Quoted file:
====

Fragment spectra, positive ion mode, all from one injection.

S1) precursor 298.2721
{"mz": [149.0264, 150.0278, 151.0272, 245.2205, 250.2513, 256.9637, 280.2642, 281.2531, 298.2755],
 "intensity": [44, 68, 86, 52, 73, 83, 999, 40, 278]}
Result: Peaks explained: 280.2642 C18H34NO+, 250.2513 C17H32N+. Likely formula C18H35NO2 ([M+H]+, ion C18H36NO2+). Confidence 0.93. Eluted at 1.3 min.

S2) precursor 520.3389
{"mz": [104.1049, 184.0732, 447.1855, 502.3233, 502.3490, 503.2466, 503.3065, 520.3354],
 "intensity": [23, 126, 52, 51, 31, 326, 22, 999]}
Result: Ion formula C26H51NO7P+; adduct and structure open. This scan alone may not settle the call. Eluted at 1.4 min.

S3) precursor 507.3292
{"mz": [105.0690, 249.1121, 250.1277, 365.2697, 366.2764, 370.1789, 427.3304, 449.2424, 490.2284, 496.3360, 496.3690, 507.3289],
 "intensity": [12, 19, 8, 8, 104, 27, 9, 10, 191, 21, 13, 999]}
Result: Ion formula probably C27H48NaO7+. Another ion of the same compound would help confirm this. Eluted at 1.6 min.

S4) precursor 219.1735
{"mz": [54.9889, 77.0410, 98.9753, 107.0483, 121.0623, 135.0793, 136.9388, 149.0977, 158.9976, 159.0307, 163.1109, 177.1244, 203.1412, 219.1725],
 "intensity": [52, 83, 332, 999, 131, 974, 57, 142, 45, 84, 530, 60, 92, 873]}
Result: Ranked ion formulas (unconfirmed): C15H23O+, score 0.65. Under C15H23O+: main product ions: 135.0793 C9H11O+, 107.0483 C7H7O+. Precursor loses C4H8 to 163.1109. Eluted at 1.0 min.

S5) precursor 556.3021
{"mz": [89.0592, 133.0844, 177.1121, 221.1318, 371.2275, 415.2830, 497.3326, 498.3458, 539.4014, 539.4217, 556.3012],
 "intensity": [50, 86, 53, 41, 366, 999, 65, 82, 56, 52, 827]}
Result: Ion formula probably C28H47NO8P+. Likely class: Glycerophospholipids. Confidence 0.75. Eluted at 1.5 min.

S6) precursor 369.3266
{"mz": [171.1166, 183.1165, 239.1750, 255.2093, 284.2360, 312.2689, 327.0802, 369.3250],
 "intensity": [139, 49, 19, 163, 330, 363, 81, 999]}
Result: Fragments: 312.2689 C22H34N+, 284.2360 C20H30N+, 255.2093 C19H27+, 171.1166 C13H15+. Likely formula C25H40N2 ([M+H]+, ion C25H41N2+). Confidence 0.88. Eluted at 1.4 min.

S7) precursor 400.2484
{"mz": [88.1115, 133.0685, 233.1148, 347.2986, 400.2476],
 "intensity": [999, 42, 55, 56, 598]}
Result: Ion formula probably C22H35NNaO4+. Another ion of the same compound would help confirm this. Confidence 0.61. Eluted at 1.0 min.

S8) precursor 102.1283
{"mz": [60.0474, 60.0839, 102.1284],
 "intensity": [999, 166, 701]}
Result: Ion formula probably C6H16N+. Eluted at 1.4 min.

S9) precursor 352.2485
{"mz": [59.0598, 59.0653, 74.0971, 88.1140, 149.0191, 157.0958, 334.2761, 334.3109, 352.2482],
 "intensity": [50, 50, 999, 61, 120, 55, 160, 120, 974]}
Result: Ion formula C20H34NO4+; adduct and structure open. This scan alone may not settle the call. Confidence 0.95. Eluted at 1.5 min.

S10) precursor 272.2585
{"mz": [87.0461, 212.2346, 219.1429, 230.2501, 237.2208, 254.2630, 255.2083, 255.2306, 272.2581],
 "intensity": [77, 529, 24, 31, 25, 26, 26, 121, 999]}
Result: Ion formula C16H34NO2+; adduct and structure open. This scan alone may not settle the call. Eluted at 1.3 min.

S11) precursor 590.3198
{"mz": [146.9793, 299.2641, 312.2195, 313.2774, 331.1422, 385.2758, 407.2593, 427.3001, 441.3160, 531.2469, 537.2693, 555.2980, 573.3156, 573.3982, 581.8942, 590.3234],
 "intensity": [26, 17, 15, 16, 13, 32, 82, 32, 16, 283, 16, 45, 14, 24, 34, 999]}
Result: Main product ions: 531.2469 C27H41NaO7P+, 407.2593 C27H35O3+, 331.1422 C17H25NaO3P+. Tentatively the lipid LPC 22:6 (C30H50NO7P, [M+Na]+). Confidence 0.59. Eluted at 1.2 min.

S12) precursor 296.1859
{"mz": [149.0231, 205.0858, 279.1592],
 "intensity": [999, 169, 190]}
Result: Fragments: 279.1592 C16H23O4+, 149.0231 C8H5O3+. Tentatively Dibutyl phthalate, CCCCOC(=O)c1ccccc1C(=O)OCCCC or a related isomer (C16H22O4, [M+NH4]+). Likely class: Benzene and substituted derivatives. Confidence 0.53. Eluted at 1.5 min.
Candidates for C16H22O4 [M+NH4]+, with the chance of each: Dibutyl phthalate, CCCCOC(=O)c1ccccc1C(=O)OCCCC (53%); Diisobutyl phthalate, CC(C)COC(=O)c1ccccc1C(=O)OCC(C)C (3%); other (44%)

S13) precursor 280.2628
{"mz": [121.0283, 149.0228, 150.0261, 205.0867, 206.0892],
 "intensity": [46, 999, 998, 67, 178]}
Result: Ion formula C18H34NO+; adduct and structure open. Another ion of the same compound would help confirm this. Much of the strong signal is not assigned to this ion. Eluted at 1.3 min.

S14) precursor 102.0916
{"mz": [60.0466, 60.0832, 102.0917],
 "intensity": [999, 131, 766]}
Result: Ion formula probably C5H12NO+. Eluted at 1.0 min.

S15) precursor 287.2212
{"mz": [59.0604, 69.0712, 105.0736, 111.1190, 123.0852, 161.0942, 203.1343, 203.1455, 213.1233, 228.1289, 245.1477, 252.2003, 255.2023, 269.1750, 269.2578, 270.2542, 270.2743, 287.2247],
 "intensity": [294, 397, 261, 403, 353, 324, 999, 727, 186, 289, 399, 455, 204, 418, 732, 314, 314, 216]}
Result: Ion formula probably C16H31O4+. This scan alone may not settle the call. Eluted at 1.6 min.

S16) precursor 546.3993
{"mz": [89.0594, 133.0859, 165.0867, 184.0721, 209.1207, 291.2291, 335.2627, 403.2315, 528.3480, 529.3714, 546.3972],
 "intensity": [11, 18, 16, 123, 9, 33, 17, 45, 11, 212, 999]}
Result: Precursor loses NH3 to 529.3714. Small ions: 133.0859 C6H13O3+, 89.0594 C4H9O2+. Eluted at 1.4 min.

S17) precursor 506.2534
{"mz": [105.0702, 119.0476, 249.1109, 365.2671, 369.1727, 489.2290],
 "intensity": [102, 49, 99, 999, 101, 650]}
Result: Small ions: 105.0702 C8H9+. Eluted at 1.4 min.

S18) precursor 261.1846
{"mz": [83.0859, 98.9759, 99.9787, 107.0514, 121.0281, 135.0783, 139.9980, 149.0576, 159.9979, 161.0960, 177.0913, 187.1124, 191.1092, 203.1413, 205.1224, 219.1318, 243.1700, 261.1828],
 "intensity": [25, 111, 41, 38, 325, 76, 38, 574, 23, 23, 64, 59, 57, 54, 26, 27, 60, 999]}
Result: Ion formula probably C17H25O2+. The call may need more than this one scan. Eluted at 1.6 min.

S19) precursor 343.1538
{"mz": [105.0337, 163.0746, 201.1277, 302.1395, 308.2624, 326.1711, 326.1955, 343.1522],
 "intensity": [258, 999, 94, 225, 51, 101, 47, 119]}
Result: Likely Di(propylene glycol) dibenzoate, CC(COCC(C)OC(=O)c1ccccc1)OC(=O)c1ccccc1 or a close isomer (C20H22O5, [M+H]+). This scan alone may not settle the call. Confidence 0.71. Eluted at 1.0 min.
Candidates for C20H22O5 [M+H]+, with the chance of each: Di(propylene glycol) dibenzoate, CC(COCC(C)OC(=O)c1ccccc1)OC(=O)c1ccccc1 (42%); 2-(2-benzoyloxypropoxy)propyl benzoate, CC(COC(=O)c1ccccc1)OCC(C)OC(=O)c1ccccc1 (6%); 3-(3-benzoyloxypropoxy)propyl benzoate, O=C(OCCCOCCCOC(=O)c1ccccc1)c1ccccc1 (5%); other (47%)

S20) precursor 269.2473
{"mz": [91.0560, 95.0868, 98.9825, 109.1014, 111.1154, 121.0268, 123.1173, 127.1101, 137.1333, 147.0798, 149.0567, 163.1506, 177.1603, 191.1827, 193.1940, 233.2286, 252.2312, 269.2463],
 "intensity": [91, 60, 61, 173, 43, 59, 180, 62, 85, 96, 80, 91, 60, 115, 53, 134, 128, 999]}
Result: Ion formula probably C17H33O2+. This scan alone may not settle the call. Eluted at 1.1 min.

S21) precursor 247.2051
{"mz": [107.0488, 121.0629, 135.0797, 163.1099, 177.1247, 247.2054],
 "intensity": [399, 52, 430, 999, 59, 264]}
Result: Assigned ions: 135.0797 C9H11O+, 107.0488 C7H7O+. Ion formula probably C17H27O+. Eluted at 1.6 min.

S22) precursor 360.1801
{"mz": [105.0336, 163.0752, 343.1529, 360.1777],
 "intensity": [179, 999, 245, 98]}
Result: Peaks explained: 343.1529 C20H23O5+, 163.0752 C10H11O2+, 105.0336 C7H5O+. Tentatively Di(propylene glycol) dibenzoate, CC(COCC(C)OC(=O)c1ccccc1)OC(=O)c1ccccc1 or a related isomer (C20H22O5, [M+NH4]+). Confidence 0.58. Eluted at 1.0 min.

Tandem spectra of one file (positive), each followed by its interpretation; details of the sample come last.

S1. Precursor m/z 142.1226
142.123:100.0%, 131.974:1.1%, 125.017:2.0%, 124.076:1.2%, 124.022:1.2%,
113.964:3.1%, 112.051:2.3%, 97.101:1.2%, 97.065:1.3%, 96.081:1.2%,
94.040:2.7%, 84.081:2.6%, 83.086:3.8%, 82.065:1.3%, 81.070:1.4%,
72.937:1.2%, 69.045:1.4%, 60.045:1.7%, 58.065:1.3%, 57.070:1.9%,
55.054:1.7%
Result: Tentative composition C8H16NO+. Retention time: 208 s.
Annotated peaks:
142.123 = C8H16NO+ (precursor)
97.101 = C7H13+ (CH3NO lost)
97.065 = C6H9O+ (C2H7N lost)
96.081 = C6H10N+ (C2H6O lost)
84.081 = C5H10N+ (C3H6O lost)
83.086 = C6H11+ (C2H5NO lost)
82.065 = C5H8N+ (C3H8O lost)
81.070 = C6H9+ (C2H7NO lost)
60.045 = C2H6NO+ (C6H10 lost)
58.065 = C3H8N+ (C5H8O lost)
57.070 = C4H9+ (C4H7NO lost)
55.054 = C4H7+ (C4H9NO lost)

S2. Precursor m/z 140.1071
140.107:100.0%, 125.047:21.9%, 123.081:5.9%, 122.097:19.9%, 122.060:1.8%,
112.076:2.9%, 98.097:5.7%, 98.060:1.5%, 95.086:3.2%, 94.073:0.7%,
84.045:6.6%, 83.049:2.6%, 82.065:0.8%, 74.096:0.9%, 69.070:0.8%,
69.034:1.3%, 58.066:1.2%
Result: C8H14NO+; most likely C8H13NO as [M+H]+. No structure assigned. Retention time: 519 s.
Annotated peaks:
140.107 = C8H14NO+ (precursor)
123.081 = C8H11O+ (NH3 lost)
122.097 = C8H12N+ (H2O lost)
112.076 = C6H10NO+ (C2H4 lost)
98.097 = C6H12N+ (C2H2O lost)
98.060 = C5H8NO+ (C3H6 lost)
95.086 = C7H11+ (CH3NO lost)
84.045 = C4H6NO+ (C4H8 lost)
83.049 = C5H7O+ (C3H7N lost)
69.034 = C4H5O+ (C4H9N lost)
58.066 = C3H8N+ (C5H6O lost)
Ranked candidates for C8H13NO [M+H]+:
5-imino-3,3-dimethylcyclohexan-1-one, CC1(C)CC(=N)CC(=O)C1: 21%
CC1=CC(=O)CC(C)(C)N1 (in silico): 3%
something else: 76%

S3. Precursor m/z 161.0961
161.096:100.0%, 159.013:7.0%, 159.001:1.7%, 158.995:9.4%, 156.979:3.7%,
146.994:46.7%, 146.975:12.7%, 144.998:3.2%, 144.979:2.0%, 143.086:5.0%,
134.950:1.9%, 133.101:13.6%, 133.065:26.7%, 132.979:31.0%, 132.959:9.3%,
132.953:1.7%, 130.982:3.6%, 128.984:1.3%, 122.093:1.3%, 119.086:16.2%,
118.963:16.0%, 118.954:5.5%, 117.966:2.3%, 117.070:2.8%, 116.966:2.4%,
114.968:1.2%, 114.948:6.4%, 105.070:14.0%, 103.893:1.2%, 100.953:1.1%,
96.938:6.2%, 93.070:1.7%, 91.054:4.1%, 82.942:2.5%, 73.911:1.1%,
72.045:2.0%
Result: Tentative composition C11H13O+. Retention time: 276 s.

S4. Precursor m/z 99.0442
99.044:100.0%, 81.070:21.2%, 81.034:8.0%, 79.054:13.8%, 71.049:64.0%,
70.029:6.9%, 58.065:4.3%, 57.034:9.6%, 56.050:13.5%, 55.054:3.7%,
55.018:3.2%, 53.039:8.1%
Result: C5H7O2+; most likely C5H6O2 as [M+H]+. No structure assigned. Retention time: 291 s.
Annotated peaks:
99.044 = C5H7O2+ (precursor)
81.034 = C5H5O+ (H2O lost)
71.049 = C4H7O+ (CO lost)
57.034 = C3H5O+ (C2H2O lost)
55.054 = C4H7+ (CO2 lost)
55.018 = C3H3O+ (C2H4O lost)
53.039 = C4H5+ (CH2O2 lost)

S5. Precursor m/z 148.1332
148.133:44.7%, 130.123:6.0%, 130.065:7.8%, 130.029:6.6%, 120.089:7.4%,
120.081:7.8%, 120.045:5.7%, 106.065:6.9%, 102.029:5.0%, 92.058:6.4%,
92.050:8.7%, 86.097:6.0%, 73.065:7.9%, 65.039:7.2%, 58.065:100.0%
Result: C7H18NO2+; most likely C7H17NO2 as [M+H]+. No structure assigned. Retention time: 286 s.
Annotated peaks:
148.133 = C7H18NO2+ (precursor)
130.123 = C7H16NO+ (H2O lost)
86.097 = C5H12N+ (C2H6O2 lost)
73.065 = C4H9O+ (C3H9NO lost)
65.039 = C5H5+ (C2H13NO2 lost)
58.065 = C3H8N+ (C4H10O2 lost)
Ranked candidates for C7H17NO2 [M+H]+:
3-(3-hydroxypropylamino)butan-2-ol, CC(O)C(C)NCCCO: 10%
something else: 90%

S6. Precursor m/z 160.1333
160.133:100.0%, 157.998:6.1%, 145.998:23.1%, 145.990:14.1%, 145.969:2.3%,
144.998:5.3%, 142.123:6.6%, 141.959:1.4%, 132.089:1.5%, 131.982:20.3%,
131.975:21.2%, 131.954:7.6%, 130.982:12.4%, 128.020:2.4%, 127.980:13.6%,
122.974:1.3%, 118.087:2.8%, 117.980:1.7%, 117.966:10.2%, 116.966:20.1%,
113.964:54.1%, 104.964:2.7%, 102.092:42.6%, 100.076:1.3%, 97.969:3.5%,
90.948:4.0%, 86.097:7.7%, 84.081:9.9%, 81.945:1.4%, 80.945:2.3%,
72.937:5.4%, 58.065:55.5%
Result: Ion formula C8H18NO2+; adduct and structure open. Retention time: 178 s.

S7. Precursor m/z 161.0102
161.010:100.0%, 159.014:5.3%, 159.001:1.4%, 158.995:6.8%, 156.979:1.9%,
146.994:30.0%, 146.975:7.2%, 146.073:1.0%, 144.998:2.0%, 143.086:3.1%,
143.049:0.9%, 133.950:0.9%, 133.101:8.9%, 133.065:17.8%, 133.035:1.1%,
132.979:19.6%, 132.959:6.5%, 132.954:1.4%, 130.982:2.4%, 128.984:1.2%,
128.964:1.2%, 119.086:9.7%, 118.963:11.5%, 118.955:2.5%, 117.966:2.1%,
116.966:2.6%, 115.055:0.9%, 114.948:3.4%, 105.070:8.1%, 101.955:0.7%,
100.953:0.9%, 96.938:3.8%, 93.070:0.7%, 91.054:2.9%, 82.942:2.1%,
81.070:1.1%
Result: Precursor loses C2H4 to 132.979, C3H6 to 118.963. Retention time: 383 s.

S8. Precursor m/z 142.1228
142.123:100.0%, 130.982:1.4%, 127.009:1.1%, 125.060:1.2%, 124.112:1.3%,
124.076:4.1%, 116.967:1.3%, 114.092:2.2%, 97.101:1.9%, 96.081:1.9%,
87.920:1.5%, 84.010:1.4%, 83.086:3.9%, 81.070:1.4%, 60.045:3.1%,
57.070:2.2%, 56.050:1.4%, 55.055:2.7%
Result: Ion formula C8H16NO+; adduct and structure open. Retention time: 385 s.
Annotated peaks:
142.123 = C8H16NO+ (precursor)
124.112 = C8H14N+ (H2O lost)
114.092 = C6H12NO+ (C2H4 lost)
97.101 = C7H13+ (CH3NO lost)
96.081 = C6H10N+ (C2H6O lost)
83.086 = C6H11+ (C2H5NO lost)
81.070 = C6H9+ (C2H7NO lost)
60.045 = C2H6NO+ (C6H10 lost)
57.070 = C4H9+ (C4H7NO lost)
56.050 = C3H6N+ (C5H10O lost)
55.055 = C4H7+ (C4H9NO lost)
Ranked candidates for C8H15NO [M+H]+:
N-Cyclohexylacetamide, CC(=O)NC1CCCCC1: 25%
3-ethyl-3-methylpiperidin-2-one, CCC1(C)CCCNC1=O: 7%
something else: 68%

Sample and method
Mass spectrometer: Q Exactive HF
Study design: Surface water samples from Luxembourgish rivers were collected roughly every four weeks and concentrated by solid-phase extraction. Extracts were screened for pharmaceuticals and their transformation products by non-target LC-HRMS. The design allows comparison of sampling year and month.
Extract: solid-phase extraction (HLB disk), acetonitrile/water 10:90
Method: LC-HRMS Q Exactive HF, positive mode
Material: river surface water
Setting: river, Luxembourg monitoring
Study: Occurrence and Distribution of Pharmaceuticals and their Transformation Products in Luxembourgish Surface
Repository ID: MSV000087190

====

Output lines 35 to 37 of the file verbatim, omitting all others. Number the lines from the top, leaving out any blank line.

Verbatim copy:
{"mz": [59.0598, 59.0653, 74.0971, 88.1140, 149.0191, 157.0958, 334.2761, 334.3109, 352.2482],
 "intensity": [50, 50, 999, 61, 120, 55, 160, 120, 974]}
Result: Ion formula C20H34NO4+; adduct and structure open. This scan alone may not settle the call. Confidence 0.95. Eluted at 1.5 min.